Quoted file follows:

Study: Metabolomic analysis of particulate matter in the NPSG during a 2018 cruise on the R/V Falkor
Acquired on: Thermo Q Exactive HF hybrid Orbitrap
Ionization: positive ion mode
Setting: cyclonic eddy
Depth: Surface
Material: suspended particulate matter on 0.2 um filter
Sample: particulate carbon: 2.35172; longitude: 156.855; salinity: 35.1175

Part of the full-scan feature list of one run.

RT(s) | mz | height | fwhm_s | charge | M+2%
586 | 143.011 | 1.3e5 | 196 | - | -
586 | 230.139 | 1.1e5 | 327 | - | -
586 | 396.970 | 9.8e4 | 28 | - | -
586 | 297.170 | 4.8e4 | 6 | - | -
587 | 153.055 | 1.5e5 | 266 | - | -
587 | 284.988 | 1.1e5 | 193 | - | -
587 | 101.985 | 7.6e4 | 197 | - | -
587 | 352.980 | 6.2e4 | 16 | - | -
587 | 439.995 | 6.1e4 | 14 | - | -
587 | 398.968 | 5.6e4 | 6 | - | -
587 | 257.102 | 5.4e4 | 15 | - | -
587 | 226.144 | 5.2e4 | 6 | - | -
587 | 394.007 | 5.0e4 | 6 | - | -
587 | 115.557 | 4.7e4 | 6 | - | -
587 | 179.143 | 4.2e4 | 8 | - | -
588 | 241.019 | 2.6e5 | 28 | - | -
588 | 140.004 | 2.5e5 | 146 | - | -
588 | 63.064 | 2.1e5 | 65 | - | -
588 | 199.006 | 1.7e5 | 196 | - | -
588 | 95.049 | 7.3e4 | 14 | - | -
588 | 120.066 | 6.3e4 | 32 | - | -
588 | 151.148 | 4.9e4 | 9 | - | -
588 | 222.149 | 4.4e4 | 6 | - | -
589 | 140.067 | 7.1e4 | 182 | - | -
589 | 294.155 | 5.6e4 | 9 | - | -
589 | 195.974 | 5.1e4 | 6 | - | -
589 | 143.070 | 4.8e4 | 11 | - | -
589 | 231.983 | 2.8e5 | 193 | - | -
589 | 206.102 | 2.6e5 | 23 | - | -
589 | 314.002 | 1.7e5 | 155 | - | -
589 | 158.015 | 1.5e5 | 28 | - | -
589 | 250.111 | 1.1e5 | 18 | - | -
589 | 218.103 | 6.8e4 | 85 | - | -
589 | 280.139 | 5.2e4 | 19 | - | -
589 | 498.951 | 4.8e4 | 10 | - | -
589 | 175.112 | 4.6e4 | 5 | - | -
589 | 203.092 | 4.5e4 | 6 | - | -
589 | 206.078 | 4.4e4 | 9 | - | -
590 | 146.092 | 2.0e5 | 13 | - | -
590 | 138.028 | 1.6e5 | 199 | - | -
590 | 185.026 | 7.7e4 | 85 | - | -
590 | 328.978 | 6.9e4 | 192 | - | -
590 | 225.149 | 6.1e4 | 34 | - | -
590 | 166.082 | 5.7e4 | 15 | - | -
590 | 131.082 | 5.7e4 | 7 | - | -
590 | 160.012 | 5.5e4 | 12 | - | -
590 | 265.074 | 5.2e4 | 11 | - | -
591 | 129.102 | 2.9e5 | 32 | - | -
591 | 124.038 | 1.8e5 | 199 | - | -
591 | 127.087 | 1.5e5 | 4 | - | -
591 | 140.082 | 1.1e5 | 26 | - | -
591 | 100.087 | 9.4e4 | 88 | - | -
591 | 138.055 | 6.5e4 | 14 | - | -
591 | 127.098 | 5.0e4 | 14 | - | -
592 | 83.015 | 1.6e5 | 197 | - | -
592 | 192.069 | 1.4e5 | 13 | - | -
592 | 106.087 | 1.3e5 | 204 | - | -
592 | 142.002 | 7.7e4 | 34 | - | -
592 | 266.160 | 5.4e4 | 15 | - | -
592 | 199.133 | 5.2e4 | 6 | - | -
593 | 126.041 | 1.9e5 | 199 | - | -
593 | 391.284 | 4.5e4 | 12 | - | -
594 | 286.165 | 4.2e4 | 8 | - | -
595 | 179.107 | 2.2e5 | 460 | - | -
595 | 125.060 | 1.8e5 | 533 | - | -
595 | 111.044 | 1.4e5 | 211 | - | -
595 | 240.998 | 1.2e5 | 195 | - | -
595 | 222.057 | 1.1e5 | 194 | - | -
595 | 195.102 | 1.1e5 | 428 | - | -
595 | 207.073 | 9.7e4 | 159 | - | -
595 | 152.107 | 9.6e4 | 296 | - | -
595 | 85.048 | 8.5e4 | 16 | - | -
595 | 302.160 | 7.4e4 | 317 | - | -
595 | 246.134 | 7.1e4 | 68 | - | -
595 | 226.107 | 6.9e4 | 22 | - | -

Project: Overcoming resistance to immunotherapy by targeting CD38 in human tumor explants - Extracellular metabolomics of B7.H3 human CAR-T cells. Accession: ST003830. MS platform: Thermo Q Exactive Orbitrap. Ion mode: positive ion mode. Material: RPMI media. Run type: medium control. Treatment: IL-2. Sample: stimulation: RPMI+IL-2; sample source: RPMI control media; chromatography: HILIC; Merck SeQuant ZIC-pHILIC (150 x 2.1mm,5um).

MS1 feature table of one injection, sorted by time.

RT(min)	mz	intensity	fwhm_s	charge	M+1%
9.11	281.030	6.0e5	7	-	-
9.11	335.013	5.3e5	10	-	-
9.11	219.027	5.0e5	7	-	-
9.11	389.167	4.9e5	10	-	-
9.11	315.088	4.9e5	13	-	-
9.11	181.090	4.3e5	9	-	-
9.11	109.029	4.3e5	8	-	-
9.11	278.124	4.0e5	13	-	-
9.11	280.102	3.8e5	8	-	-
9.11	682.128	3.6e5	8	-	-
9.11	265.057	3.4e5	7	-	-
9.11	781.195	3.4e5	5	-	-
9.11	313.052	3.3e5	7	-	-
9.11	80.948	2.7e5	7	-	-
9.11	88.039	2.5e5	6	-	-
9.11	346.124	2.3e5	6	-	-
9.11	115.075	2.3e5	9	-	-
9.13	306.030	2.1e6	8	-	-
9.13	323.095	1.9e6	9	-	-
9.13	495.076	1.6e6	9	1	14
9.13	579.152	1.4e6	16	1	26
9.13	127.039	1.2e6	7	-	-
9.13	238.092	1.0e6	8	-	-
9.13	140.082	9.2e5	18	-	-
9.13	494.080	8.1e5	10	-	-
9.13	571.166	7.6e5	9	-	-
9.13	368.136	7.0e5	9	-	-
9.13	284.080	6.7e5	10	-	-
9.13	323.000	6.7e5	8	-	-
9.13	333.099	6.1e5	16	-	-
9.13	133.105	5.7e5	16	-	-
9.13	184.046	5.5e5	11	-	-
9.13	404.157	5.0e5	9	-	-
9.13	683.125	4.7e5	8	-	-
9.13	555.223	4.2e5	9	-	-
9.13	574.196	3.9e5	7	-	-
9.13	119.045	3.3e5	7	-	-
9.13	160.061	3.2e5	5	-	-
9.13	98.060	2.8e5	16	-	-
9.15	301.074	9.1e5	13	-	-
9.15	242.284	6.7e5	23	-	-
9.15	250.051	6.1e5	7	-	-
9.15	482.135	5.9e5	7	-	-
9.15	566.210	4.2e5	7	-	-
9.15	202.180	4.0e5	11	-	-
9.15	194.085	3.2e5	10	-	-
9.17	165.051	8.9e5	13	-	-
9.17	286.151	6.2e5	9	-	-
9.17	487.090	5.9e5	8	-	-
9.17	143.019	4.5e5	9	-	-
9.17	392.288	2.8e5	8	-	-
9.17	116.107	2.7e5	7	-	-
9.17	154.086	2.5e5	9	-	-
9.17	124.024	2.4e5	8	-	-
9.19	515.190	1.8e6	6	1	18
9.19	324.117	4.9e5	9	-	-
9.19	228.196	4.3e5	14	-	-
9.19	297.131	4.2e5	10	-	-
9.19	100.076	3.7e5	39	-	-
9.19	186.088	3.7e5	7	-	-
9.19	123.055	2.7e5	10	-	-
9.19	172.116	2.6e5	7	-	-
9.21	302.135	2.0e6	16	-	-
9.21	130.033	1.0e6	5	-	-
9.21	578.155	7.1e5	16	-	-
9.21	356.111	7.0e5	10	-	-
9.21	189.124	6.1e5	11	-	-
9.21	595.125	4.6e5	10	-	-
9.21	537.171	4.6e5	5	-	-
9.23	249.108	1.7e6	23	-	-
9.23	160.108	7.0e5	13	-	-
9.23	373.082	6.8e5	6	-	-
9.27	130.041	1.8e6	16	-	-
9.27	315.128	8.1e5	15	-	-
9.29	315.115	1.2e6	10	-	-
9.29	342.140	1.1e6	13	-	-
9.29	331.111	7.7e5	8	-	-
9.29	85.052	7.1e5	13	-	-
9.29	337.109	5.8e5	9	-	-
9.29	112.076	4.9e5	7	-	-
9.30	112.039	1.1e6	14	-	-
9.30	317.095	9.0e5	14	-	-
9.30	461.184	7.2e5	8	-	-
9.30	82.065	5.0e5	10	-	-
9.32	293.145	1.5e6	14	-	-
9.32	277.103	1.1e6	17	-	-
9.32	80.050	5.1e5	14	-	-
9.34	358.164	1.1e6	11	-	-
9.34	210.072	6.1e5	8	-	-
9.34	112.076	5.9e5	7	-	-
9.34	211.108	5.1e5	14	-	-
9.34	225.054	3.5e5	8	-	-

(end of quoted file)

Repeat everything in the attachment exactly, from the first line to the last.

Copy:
Study: Metabolomic analysis of particulate matter in the NPSG during a 2018 cruise on the R/V Falkor
Acquired on: Thermo Q Exactive HF hybrid Orbitrap
Ionization: positive ion mode
Setting: cyclonic eddy
Depth: Surface
Material: suspended particulate matter on 0.2 um filter
Sample: particulate carbon: 2.35172; longitude: 156.855; salinity: 35.1175

Part of the full-scan feature list of one run.

RT(s) | mz | height | fwhm_s | charge | M+2%
586 | 143.011 | 1.3e5 | 196 | - | -
586 | 230.139 | 1.1e5 | 327 | - | -
586 | 396.970 | 9.8e4 | 28 | - | -
586 | 297.170 | 4.8e4 | 6 | - | -
587 | 153.055 | 1.5e5 | 266 | - | -
587 | 284.988 | 1.1e5 | 193 | - | -
587 | 101.985 | 7.6e4 | 197 | - | -
587 | 352.980 | 6.2e4 | 16 | - | -
587 | 439.995 | 6.1e4 | 14 | - | -
587 | 398.968 | 5.6e4 | 6 | - | -
587 | 257.102 | 5.4e4 | 15 | - | -
587 | 226.144 | 5.2e4 | 6 | - | -
587 | 394.007 | 5.0e4 | 6 | - | -
587 | 115.557 | 4.7e4 | 6 | - | -
587 | 179.143 | 4.2e4 | 8 | - | -
588 | 241.019 | 2.6e5 | 28 | - | -
588 | 140.004 | 2.5e5 | 146 | - | -
588 | 63.064 | 2.1e5 | 65 | - | -
588 | 199.006 | 1.7e5 | 196 | - | -
588 | 95.049 | 7.3e4 | 14 | - | -
588 | 120.066 | 6.3e4 | 32 | - | -
588 | 151.148 | 4.9e4 | 9 | - | -
588 | 222.149 | 4.4e4 | 6 | - | -
589 | 140.067 | 7.1e4 | 182 | - | -
589 | 294.155 | 5.6e4 | 9 | - | -
589 | 195.974 | 5.1e4 | 6 | - | -
589 | 143.070 | 4.8e4 | 11 | - | -
589 | 231.983 | 2.8e5 | 193 | - | -
589 | 206.102 | 2.6e5 | 23 | - | -
589 | 314.002 | 1.7e5 | 155 | - | -
589 | 158.015 | 1.5e5 | 28 | - | -
589 | 250.111 | 1.1e5 | 18 | - | -
589 | 218.103 | 6.8e4 | 85 | - | -
589 | 280.139 | 5.2e4 | 19 | - | -
589 | 498.951 | 4.8e4 | 10 | - | -
589 | 175.112 | 4.6e4 | 5 | - | -
589 | 203.092 | 4.5e4 | 6 | - | -
589 | 206.078 | 4.4e4 | 9 | - | -
590 | 146.092 | 2.0e5 | 13 | - | -
590 | 138.028 | 1.6e5 | 199 | - | -
590 | 185.026 | 7.7e4 | 85 | - | -
590 | 328.978 | 6.9e4 | 192 | - | -
590 | 225.149 | 6.1e4 | 34 | - | -
590 | 166.082 | 5.7e4 | 15 | - | -
590 | 131.082 | 5.7e4 | 7 | - | -
590 | 160.012 | 5.5e4 | 12 | - | -
590 | 265.074 | 5.2e4 | 11 | - | -
591 | 129.102 | 2.9e5 | 32 | - | -
591 | 124.038 | 1.8e5 | 199 | - | -
591 | 127.087 | 1.5e5 | 4 | - | -
591 | 140.082 | 1.1e5 | 26 | - | -
591 | 100.087 | 9.4e4 | 88 | - | -
591 | 138.055 | 6.5e4 | 14 | - | -
591 | 127.098 | 5.0e4 | 14 | - | -
592 | 83.015 | 1.6e5 | 197 | - | -
592 | 192.069 | 1.4e5 | 13 | - | -
592 | 106.087 | 1.3e5 | 204 | - | -
592 | 142.002 | 7.7e4 | 34 | - | -
592 | 266.160 | 5.4e4 | 15 | - | -
592 | 199.133 | 5.2e4 | 6 | - | -
593 | 126.041 | 1.9e5 | 199 | - | -
593 | 391.284 | 4.5e4 | 12 | - | -
594 | 286.165 | 4.2e4 | 8 | - | -
595 | 179.107 | 2.2e5 | 460 | - | -
595 | 125.060 | 1.8e5 | 533 | - | -
595 | 111.044 | 1.4e5 | 211 | - | -
595 | 240.998 | 1.2e5 | 195 | - | -
595 | 222.057 | 1.1e5 | 194 | - | -
595 | 195.102 | 1.1e5 | 428 | - | -
595 | 207.073 | 9.7e4 | 159 | - | -
595 | 152.107 | 9.6e4 | 296 | - | -
595 | 85.048 | 8.5e4 | 16 | - | -
595 | 302.160 | 7.4e4 | 317 | - | -
595 | 246.134 | 7.1e4 | 68 | - | -
595 | 226.107 | 6.9e4 | 22 | - | -

Project: Overcoming resistance to immunotherapy by targeting CD38 in human tumor explants - Extracellular metabolomics of B7.H3 human CAR-T cells. Accession: ST003830. MS platform: Thermo Q Exactive Orbitrap. Ion mode: positive ion mode. Material: RPMI media. Run type: medium control. Treatment: IL-2. Sample: stimulation: RPMI+IL-2; sample source: RPMI control media; chromatography: HILIC; Merck SeQuant ZIC-pHILIC (150 x 2.1mm,5um).

MS1 feature table of one injection, sorted by time.

RT(min)	mz	intensity	fwhm_s	charge	M+1%
9.11	281.030	6.0e5	7	-	-
9.11	335.013	5.3e5	10	-	-
9.11	219.027	5.0e5	7	-	-
9.11	389.167	4.9e5	10	-	-
9.11	315.088	4.9e5	13	-	-
9.11	181.090	4.3e5	9	-	-
9.11	109.029	4.3e5	8	-	-
9.11	278.124	4.0e5	13	-	-
9.11	280.102	3.8e5	8	-	-
9.11	682.128	3.6e5	8	-	-
9.11	265.057	3.4e5	7	-	-
9.11	781.195	3.4e5	5	-	-
9.11	313.052	3.3e5	7	-	-
9.11	80.948	2.7e5	7	-	-
9.11	88.039	2.5e5	6	-	-
9.11	346.124	2.3e5	6	-	-
9.11	115.075	2.3e5	9	-	-
9.13	306.030	2.1e6	8	-	-
9.13	323.095	1.9e6	9	-	-
9.13	495.076	1.6e6	9	1	14
9.13	579.152	1.4e6	16	1	26
9.13	127.039	1.2e6	7	-	-
9.13	238.092	1.0e6	8	-	-
9.13	140.082	9.2e5	18	-	-
9.13	494.080	8.1e5	10	-	-
9.13	571.166	7.6e5	9	-	-
9.13	368.136	7.0e5	9	-	-
9.13	284.080	6.7e5	10	-	-
9.13	323.000	6.7e5	8	-	-
9.13	333.099	6.1e5	16	-	-
9.13	133.105	5.7e5	16	-	-
9.13	184.046	5.5e5	11	-	-
9.13	404.157	5.0e5	9	-	-
9.13	683.125	4.7e5	8	-	-
9.13	555.223	4.2e5	9	-	-
9.13	574.196	3.9e5	7	-	-
9.13	119.045	3.3e5	7	-	-
9.13	160.061	3.2e5	5	-	-
9.13	98.060	2.8e5	16	-	-
9.15	301.074	9.1e5	13	-	-
9.15	242.284	6.7e5	23	-	-
9.15	250.051	6.1e5	7	-	-
9.15	482.135	5.9e5	7	-	-
9.15	566.210	4.2e5	7	-	-
9.15	202.180	4.0e5	11	-	-
9.15	194.085	3.2e5	10	-	-
9.17	165.051	8.9e5	13	-	-
9.17	286.151	6.2e5	9	-	-
9.17	487.090	5.9e5	8	-	-
9.17	143.019	4.5e5	9	-	-
9.17	392.288	2.8e5	8	-	-
9.17	116.107	2.7e5	7	-	-
9.17	154.086	2.5e5	9	-	-
9.17	124.024	2.4e5	8	-	-
9.19	515.190	1.8e6	6	1	18
9.19	324.117	4.9e5	9	-	-
9.19	228.196	4.3e5	14	-	-
9.19	297.131	4.2e5	10	-	-
9.19	100.076	3.7e5	39	-	-
9.19	186.088	3.7e5	7	-	-
9.19	123.055	2.7e5	10	-	-
9.19	172.116	2.6e5	7	-	-
9.21	302.135	2.0e6	16	-	-
9.21	130.033	1.0e6	5	-	-
9.21	578.155	7.1e5	16	-	-
9.21	356.111	7.0e5	10	-	-
9.21	189.124	6.1e5	11	-	-
9.21	595.125	4.6e5	10	-	-
9.21	537.171	4.6e5	5	-	-
9.23	249.108	1.7e6	23	-	-
9.23	160.108	7.0e5	13	-	-
9.23	373.082	6.8e5	6	-	-
9.27	130.041	1.8e6	16	-	-
9.27	315.128	8.1e5	15	-	-
9.29	315.115	1.2e6	10	-	-
9.29	342.140	1.1e6	13	-	-
9.29	331.111	7.7e5	8	-	-
9.29	85.052	7.1e5	13	-	-
9.29	337.109	5.8e5	9	-	-
9.29	112.076	4.9e5	7	-	-
9.30	112.039	1.1e6	14	-	-
9.30	317.095	9.0e5	14	-	-
9.30	461.184	7.2e5	8	-	-
9.30	82.065	5.0e5	10	-	-
9.32	293.145	1.5e6	14	-	-
9.32	277.103	1.1e6	17	-	-
9.32	80.050	5.1e5	14	-	-
9.34	358.164	1.1e6	11	-	-
9.34	210.072	6.1e5	8	-	-
9.34	112.076	5.9e5	7	-	-
9.34	211.108	5.1e5	14	-	-
9.34	225.054	3.5e5	8	-	-